Also please remember that overall speed of a system is not dictated by processor design alone, but by RAM type, system Bus type, symetrical processing ability, speed of Hard disks, architecture of the operating system and it's ability to exploit the hardware in the best manner.

Therefore I would counter what people are always finding out, that when you compare Oranges to Oranges - the same application running on similar spec'd systems (as long as the application is using the capabilities of each system) - timing the same task to complete - that the Apple architecture still is faster than the equivilant Intel based machine.

I'm not biased - it's just the very reason why I moved to using a Mac for work purposes many years ago.. and every time I trade up.. it still proves true.
 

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Originally posted by Mark_A:
[qb]Ahh.. you have fallen foul of Intel's megahertz myth.
[/qb][/b]
Not true!! I was just speculating that a chip that was superseded by Apple at 66MHz in 1996 may be in need of retirement. My current year old Apple is "only" 933MHz but that's a lot more than 66MHz. And it seems fast enough for me.

Don't forget that I new Lisa

However, there have been reports that some multimedia stuff is benchmarking faster on Dell than on Apple at the moment. I take it with a pinch of salt 'cos the report came from Dell


But then, what do I know about computers, I'm only an engineer. I just use them and only tinker with them when the IT man can't fix them.....and then I find I can't either


Oh the joy of a son with a computer science degree
 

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Discussion Starter #16
Flippin 'eck! I thought this was meant to be a serious car tuning topic!!
Now I find I'm wading my way through all this computer hardware tosh!!

Anyway, back on track:

DaMob- Yes, you're right. The APC valve has no feedback as such other than via other sensors feeding back to the ECU what is going on in terms of boost, knock etc.

It can indeed be removed and relpaced with a mechanical control- Abbott and others sell just such a device.
 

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However, there have been reports that some multimedia stuff is benchmarking faster on Dell than on Apple at the moment.  I take it with a pinch of salt 'cos the report came from Dell  [/b]
Well, actually the report was posted by Adobe, using Dell hardware, however the problem is that the particular software in question being benchmarked was not multi-processor aware (in otherwords the software runs [expletive deleted] on the current breed of multi-processor power macs), so the benchmarks posted by Adobe just show how [expletive deleted] their software runs.. not the true processing power of the machine.


Sorry Mark_E.. back to your massive turbo woes.
 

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Mark,

Are you saying you are going to attemp to fit the daws to allow a max boost of 1.6 or there abouts (depending on the max you want), while still allowing the apc to knock the boost down if it wants?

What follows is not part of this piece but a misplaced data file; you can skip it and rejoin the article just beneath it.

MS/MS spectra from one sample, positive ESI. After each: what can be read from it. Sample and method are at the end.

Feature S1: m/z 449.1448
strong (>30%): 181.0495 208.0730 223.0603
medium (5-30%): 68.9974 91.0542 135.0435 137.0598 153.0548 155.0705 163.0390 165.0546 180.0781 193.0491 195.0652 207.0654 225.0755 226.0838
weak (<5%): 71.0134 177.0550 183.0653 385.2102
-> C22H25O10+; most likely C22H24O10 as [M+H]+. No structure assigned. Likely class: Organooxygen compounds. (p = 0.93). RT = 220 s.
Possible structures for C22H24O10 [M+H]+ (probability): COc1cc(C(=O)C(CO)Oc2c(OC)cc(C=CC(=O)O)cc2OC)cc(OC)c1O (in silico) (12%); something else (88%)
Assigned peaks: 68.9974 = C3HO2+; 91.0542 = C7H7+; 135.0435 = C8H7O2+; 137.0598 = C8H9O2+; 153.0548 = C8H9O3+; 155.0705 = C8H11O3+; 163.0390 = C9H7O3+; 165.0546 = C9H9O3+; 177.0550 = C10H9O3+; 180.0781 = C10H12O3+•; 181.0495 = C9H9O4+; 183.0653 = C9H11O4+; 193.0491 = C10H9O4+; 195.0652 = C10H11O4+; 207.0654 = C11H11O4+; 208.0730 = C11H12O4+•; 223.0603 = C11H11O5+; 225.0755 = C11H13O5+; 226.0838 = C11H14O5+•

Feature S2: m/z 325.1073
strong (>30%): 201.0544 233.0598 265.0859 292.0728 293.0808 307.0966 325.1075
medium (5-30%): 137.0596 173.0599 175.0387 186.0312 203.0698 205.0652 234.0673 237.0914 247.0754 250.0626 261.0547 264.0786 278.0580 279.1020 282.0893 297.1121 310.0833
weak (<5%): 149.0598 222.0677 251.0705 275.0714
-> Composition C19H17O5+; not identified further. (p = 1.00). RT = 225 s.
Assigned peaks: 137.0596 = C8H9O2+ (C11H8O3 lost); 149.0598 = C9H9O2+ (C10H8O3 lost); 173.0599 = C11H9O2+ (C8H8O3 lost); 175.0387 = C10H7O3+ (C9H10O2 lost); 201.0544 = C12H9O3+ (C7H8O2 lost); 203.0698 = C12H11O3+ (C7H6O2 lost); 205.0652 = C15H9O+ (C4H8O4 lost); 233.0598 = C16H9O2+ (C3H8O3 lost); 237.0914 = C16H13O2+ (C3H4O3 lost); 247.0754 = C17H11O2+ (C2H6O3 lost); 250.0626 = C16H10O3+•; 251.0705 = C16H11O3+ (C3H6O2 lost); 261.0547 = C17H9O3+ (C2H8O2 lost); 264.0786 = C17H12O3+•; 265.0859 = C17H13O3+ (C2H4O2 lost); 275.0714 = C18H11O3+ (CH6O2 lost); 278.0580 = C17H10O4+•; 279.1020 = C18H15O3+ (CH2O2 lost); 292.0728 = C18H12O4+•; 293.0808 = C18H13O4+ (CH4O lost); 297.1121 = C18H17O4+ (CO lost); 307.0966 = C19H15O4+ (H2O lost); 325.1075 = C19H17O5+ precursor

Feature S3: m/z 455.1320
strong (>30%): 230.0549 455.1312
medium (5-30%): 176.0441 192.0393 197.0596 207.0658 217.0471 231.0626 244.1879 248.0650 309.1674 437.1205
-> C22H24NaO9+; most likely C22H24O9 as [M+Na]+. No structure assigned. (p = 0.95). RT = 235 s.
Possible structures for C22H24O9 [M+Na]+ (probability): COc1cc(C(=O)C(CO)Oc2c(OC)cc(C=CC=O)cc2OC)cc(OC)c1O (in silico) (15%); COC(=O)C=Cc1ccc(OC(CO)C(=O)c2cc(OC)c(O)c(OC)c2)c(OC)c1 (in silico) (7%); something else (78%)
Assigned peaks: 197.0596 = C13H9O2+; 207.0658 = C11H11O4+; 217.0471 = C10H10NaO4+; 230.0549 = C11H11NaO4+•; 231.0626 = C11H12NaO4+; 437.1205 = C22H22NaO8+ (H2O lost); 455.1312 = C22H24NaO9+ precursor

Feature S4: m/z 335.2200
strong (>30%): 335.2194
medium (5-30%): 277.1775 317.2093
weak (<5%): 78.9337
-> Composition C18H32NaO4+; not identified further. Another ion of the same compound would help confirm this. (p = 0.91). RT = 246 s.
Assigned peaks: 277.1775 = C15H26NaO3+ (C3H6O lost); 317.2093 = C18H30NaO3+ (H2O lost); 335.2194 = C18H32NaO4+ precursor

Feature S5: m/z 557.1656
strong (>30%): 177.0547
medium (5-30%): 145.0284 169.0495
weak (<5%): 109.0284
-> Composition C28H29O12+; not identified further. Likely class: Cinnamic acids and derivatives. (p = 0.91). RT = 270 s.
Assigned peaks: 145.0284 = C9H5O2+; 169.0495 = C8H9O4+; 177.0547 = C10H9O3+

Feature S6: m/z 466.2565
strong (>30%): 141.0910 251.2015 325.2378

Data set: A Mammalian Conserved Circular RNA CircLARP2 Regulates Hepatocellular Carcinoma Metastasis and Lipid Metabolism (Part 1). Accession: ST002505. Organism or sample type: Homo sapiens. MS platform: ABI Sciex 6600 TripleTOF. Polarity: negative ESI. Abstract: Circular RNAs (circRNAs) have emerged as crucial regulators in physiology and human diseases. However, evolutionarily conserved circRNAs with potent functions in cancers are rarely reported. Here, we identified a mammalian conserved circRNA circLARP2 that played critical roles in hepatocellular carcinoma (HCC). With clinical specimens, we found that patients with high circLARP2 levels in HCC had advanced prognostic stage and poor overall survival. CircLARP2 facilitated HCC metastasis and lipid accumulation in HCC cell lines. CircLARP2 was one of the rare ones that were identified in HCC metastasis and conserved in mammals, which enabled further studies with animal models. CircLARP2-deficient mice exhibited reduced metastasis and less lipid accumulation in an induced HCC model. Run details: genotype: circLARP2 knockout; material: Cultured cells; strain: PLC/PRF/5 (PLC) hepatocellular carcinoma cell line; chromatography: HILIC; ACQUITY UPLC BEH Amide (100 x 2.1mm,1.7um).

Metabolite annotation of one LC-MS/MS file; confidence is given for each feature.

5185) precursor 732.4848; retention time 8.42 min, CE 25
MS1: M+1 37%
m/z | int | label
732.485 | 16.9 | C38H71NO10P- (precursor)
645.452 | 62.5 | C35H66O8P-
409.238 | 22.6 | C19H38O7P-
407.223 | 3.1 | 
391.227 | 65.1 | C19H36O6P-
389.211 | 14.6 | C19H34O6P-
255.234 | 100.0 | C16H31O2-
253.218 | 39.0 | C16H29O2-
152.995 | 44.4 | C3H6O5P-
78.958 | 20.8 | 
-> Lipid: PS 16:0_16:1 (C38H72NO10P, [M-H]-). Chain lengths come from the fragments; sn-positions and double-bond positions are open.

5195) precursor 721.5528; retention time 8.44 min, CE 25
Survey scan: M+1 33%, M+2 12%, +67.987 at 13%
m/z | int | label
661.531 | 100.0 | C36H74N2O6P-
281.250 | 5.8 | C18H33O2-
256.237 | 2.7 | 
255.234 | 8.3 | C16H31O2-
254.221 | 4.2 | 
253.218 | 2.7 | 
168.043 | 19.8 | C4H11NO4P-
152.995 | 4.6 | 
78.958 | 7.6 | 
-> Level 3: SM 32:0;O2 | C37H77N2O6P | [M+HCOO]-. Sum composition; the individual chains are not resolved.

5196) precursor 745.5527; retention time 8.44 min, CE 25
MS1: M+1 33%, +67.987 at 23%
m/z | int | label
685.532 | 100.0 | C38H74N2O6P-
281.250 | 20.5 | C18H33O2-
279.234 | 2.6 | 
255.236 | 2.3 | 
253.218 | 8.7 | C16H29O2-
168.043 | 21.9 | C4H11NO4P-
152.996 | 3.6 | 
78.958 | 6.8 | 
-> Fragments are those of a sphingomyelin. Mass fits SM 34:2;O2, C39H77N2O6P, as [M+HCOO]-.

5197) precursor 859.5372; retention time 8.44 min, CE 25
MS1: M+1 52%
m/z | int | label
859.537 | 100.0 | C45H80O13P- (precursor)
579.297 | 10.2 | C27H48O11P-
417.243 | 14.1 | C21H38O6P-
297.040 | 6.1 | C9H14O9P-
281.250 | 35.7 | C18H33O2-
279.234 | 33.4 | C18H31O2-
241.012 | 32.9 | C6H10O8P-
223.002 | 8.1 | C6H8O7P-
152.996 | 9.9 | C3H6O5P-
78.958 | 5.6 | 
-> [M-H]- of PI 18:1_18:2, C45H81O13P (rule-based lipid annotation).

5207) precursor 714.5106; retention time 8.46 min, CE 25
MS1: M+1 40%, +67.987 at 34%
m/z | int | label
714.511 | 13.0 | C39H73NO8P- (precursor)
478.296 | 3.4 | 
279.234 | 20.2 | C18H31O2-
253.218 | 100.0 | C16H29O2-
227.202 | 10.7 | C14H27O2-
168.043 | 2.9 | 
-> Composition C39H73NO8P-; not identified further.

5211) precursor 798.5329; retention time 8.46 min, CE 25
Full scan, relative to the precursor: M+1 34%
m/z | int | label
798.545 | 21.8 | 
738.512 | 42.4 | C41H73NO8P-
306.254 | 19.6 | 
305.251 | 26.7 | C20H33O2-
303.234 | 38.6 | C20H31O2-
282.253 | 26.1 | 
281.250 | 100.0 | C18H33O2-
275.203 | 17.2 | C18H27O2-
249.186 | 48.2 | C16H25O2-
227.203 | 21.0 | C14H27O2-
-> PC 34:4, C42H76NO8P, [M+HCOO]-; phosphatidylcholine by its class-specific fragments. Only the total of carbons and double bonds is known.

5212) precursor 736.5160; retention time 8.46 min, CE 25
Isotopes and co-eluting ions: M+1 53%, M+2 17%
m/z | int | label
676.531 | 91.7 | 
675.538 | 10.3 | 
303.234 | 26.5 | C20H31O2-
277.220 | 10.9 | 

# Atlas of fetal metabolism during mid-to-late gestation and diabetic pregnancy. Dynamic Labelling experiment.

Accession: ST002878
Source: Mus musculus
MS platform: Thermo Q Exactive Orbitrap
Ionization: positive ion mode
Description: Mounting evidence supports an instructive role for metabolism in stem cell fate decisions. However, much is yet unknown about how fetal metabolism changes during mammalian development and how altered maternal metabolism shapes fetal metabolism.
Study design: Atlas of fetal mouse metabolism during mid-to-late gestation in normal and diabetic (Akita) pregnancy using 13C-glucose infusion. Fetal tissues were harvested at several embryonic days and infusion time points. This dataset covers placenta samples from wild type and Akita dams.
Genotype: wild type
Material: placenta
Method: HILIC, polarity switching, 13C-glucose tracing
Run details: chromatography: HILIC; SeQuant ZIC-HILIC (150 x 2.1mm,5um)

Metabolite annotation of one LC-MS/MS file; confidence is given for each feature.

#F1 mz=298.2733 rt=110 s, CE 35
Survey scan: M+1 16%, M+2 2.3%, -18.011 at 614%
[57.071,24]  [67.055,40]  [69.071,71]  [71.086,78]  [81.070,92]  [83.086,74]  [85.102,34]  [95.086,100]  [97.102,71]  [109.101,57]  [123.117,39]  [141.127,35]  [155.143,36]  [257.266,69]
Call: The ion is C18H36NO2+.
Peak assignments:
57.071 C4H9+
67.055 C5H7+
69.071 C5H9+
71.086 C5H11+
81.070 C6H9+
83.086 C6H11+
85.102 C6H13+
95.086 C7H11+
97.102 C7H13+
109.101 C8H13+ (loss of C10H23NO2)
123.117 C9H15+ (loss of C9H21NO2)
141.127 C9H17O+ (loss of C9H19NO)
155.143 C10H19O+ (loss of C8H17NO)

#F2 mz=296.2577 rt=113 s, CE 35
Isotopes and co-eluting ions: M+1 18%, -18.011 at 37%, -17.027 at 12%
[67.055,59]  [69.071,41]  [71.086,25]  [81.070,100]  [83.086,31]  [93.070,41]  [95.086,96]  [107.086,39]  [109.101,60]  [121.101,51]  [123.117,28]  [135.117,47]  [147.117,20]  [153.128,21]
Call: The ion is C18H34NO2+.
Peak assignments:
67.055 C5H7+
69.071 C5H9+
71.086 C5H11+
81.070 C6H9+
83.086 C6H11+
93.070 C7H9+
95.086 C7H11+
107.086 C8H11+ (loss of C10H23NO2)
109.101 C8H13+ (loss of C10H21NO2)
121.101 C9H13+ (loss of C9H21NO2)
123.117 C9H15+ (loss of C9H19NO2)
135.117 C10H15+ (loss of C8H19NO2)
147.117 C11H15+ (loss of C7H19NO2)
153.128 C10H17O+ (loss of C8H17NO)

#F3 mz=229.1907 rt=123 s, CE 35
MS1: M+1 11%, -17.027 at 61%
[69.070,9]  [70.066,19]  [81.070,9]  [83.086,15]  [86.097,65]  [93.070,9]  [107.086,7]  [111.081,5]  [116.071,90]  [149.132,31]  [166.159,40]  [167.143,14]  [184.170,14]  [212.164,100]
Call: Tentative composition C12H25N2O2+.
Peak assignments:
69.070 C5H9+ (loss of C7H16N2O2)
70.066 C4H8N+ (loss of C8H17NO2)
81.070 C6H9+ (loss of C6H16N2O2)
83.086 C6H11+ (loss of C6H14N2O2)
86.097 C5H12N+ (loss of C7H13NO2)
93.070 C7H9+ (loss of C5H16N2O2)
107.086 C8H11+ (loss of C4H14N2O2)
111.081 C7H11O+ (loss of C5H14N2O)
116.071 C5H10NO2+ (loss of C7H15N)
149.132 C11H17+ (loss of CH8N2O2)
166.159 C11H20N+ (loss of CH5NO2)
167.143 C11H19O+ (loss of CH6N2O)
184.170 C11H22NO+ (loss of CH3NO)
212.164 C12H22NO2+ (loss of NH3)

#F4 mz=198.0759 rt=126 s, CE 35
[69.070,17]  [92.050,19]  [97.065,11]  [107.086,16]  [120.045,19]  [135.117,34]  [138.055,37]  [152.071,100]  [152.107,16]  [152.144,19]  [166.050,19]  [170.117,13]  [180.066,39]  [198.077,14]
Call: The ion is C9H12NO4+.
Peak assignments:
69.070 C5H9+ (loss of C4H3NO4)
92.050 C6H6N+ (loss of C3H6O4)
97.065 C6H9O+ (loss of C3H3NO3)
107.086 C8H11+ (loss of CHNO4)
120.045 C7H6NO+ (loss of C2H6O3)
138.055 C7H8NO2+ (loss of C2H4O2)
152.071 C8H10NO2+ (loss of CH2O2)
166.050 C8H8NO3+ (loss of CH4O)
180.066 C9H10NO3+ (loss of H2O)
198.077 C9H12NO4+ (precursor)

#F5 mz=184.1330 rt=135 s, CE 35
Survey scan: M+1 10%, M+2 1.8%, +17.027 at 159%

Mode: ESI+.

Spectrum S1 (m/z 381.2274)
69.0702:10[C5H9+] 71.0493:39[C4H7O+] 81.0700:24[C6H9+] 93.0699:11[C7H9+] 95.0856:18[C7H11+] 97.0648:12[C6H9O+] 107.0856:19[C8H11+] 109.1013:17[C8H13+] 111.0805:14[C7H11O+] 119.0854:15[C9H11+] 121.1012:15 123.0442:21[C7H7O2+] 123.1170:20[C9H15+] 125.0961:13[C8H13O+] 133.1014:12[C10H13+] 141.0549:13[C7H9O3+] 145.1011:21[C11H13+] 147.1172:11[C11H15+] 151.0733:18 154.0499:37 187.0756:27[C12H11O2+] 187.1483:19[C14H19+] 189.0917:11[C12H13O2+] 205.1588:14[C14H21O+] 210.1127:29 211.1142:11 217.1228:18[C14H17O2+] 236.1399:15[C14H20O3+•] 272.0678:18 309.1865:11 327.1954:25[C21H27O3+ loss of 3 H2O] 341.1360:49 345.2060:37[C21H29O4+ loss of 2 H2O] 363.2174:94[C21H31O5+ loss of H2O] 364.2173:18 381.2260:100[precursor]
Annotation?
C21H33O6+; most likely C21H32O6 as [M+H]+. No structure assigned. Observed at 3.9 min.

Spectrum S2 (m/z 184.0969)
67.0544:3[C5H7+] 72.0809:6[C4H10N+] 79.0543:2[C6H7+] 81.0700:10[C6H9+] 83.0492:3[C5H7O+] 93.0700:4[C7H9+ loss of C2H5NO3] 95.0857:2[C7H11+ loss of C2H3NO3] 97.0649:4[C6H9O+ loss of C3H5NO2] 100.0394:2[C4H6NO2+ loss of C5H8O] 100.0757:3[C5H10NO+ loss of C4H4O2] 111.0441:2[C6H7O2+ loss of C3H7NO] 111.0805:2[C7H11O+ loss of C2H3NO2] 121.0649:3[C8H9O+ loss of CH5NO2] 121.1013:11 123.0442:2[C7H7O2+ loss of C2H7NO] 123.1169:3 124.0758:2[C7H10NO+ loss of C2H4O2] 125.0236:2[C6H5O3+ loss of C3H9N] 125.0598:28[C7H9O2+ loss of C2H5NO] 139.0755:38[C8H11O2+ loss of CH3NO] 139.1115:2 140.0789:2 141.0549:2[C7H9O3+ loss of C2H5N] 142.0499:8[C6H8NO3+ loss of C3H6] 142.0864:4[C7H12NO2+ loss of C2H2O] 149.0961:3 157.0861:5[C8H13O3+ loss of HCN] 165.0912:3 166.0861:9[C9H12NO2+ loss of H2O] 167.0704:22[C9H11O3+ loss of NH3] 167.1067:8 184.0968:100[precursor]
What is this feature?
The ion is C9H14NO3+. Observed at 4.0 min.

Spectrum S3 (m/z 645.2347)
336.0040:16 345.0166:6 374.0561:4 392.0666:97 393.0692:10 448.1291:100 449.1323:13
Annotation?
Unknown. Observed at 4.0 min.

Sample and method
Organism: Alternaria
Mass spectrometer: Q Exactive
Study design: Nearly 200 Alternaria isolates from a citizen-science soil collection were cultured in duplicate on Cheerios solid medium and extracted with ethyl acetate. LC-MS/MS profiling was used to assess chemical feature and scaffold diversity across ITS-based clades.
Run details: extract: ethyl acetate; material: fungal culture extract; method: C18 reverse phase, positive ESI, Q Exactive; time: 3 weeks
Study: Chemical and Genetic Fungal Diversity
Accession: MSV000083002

Andrew
 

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It is an interesting idea and worth looking into. I have seen another solution to this problem, called a pop-off valve. It was attached near the throttle body and functioned like a giant MBC. It was set just under the fuel cut-off pressure and vented the excess air pressure to the atmosphere.

But I feel that there are more factors involved governing max boost other than just APC control. One problem that I recently discovered was that my wastegate actuator was not stiff enough to stay shut. The exhaust gases leaving the engine were forcing it open, bypassing the turbine and causing a decrease in boost. I can watch my boost oscillate at higher rpms as it plays out. The obvious solution is to tighten the waste gate by shortening it, which I did. This gave me a couple extra psi at high rpms but some experimentation caused unsteady ignition at high rpms forcing me to back off the wastegate. I know you have upgraded your turbo Mark E and I’m assuming the wastegate actuator with it. So you may or may not be facing the same problem with the wastegate being forced open.
 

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Discussion Starter #20
Andrew,

Yes, that's it in a nutshell- I want to use the Dawes as boost limiter.

Eric,

I've also heard of the pop off valve and whilst possibly slightly more of a guarantee that it will limit boost pressure, personally I'm not a fan of dumping air out of the system. Although it's not a problem for me 'cos I have an MAP sensor, for any car that meters the air this [iwill cause problems as it will be overfuelling.

I touched on the issue of uprating wastegate actuators while back here . Basically, you should use a higher base pressure spring rather than shorten the actuator rod in order to resist opening under exhaust gas pressure. My actuator has a 7 psi spring which is just under my base boost.